Now relations have dramatically improved. Since February 2015, MAAYGO has been facilitating a support group for police officers living with HIV and offering workshops to fellow officers to raise their awareness. The police are now providing security for MAAYGO outreach services in the Nyaza Province.
Monitoring human rights
Once logged, this information is used to set up a local crisis response to individual emergencies. These emergencies are mostly for temporary shelter (30%), transport (20%) and access to medicines (15%). In addition, the data is being used as evidence for national and global advocacy efforts.
Sharing the SHARP experience
As the programme closes, efforts to sustain the work in Uganda, Kenya, Zimbabwe and Tanzania are ongoing. Trained and competent staff exist in each country, the community based organisations have grown in strength, with strong financial and M&E systems, and durable partnerships formed with health providers, law enforcement agencies and with local community leaders. Over the course of the programme, SHARP has reached over 15,000 MSM (80% higher than target). Efforts are ongoing to document the programmatic approach including:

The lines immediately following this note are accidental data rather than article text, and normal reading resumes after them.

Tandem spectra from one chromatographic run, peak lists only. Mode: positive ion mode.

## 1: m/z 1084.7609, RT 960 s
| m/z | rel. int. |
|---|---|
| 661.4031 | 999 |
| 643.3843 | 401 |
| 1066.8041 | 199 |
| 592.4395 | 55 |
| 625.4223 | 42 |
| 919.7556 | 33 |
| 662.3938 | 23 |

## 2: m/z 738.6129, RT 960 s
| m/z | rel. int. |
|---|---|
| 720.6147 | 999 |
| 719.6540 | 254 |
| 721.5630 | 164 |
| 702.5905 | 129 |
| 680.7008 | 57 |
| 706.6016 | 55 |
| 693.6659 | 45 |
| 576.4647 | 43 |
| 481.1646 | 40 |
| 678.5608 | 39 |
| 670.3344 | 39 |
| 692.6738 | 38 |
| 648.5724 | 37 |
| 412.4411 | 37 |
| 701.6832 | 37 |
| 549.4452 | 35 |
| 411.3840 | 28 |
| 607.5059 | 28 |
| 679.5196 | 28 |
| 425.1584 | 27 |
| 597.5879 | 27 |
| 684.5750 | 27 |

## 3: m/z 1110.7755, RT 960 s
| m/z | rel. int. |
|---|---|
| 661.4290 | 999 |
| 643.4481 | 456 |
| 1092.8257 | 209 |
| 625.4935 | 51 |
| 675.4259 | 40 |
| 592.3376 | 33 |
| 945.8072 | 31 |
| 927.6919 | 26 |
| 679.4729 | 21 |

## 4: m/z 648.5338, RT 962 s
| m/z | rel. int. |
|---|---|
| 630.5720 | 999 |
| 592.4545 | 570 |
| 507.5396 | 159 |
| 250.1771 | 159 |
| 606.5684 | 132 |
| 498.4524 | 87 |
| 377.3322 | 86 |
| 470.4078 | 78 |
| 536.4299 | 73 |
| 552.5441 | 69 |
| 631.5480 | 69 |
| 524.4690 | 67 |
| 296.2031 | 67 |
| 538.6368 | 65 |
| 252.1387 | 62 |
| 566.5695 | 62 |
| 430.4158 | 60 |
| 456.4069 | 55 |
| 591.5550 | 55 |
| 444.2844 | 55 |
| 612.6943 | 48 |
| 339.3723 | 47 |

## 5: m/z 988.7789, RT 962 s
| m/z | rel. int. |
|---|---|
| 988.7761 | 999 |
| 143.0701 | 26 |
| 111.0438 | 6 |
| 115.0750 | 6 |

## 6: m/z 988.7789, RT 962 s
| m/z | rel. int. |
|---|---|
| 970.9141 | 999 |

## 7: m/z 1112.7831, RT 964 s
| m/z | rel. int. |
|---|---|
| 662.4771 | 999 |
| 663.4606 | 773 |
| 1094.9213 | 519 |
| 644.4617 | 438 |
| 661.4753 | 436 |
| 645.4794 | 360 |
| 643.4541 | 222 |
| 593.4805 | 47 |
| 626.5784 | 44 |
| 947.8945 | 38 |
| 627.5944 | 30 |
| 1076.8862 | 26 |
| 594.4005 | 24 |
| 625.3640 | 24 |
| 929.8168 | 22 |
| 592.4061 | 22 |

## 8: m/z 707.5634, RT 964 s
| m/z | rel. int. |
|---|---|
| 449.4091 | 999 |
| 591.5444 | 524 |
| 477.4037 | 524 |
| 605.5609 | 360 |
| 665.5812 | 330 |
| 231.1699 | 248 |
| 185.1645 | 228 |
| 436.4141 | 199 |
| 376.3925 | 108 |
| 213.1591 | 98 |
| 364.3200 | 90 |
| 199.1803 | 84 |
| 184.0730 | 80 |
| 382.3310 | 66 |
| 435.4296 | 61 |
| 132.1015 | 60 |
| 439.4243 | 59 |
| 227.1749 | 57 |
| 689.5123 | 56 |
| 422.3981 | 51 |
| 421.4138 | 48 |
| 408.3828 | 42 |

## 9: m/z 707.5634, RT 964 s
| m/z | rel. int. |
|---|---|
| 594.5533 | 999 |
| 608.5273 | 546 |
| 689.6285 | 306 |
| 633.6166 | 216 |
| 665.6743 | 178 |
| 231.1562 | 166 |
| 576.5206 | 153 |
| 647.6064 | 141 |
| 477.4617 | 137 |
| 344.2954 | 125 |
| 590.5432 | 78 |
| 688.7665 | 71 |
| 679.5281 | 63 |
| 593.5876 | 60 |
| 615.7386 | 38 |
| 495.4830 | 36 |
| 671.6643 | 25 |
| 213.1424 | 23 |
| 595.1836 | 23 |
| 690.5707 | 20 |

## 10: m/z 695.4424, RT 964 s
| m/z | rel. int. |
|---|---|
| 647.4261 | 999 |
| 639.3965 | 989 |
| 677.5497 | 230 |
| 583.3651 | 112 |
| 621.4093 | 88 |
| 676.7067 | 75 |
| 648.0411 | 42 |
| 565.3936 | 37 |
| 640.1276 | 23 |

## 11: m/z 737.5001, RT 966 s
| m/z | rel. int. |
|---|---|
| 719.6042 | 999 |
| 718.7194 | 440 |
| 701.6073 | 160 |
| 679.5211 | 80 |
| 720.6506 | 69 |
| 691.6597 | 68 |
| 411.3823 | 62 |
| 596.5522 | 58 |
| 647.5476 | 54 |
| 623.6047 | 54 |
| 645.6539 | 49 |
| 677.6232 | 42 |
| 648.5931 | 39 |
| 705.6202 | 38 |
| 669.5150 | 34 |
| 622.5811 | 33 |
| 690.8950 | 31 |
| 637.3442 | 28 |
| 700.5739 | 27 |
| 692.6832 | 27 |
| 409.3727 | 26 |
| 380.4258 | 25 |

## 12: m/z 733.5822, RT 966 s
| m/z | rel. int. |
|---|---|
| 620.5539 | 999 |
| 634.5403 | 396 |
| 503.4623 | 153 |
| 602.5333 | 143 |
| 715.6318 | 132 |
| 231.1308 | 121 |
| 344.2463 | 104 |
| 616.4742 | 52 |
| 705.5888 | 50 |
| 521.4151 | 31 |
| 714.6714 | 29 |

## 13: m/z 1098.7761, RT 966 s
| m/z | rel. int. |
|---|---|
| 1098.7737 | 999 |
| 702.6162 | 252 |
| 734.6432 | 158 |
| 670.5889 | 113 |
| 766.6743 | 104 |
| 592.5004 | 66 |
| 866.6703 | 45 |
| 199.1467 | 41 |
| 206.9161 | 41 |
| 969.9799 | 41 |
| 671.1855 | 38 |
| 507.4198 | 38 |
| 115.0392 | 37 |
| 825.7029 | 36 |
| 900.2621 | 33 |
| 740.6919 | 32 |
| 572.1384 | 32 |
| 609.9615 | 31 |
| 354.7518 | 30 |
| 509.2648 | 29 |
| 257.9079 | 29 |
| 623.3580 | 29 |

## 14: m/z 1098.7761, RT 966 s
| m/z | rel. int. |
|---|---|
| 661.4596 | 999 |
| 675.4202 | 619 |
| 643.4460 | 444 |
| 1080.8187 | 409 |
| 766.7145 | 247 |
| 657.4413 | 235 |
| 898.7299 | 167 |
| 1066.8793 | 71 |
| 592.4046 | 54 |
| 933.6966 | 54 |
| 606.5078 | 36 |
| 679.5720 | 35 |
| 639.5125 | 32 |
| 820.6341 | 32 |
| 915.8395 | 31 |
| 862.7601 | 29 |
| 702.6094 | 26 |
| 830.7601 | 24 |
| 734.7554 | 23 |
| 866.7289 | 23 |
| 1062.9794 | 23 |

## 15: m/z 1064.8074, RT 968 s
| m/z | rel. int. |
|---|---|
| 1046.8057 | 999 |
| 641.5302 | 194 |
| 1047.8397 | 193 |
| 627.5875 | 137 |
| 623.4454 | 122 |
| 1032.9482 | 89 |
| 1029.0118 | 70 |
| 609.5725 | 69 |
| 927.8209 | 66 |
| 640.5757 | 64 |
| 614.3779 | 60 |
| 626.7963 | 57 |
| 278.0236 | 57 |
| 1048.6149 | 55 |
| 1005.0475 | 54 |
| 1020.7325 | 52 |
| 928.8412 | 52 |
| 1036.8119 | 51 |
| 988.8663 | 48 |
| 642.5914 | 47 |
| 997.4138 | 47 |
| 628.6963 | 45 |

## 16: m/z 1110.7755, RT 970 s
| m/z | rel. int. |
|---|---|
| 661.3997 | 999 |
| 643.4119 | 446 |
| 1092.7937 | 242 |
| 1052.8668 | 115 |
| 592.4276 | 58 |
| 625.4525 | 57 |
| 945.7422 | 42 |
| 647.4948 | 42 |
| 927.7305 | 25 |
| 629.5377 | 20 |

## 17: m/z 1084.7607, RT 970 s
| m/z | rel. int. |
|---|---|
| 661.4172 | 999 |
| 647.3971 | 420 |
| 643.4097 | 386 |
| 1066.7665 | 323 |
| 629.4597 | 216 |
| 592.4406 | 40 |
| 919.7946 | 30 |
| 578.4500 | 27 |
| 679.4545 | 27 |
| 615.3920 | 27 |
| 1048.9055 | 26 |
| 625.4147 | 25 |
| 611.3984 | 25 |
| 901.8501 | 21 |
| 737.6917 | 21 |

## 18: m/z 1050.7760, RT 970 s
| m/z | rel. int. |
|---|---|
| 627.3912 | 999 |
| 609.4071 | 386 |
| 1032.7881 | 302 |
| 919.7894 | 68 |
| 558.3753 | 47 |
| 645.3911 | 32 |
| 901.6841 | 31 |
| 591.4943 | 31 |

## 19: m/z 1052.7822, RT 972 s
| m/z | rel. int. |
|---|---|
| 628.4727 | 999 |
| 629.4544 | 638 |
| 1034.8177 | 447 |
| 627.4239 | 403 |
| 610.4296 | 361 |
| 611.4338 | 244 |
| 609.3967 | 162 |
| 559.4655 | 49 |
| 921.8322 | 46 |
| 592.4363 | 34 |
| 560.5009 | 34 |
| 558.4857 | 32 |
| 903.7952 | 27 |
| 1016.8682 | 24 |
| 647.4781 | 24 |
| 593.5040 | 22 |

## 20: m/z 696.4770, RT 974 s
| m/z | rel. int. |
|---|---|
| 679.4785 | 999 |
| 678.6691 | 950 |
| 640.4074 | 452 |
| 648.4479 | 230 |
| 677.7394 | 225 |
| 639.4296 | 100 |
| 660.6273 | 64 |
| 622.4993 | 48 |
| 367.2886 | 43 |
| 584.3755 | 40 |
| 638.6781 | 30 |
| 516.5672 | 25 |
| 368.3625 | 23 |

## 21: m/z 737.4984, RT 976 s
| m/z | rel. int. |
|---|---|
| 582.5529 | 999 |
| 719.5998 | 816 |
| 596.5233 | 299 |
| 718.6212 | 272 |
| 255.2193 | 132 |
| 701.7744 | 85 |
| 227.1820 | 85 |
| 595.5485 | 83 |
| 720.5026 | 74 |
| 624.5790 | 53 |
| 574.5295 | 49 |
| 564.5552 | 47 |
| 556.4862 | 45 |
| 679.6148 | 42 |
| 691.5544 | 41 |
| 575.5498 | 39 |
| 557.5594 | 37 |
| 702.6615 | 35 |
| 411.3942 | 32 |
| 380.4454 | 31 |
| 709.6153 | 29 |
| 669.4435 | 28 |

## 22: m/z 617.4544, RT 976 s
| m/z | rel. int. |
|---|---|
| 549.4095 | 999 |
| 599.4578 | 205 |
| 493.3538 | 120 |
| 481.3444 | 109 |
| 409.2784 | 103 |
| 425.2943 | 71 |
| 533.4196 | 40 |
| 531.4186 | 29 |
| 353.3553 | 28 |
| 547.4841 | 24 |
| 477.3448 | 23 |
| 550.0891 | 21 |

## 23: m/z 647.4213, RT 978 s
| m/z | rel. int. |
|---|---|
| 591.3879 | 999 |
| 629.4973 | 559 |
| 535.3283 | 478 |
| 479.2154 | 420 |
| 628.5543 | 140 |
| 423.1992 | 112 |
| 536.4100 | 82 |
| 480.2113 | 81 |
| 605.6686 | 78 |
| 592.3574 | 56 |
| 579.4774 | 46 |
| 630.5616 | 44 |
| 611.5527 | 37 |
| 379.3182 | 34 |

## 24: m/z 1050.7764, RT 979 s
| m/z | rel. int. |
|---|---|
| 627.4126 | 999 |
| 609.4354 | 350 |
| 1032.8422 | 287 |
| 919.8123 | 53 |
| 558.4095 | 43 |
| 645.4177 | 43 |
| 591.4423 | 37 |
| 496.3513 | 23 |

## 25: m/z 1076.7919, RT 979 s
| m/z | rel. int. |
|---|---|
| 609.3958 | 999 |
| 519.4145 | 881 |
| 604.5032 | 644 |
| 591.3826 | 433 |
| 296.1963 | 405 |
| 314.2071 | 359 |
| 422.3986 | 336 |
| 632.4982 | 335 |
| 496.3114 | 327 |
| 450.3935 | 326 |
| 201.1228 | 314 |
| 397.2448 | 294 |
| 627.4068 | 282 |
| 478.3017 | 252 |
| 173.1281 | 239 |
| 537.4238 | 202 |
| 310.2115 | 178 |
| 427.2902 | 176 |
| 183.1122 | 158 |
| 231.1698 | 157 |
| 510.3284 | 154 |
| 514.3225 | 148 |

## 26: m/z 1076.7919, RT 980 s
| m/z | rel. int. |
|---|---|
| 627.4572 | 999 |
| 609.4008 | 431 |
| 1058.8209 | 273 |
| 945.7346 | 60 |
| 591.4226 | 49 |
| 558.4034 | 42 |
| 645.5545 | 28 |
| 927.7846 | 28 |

- A short film (see above) documenting the impact of SHARP was previewed at ICASA during a packed satellite meeting on strategies for working with MSM in hostile environments last week.
- Programmatic country case studies will be released on the Alliance website in early 2016, along with short video interviews with a selection of some of the inspiring community outreach workers and activists involved in all four countries. They tell their own stories of ‘what works’.
- Finally, a quick reference guide on a wide range of topics relevant to rights-based, effective, sustainable and integrated community-led and public health responses to men who have sex with men (MSM) has been published. This is currently being piloted in the four SHARP countries and an updated version will be released in 2016.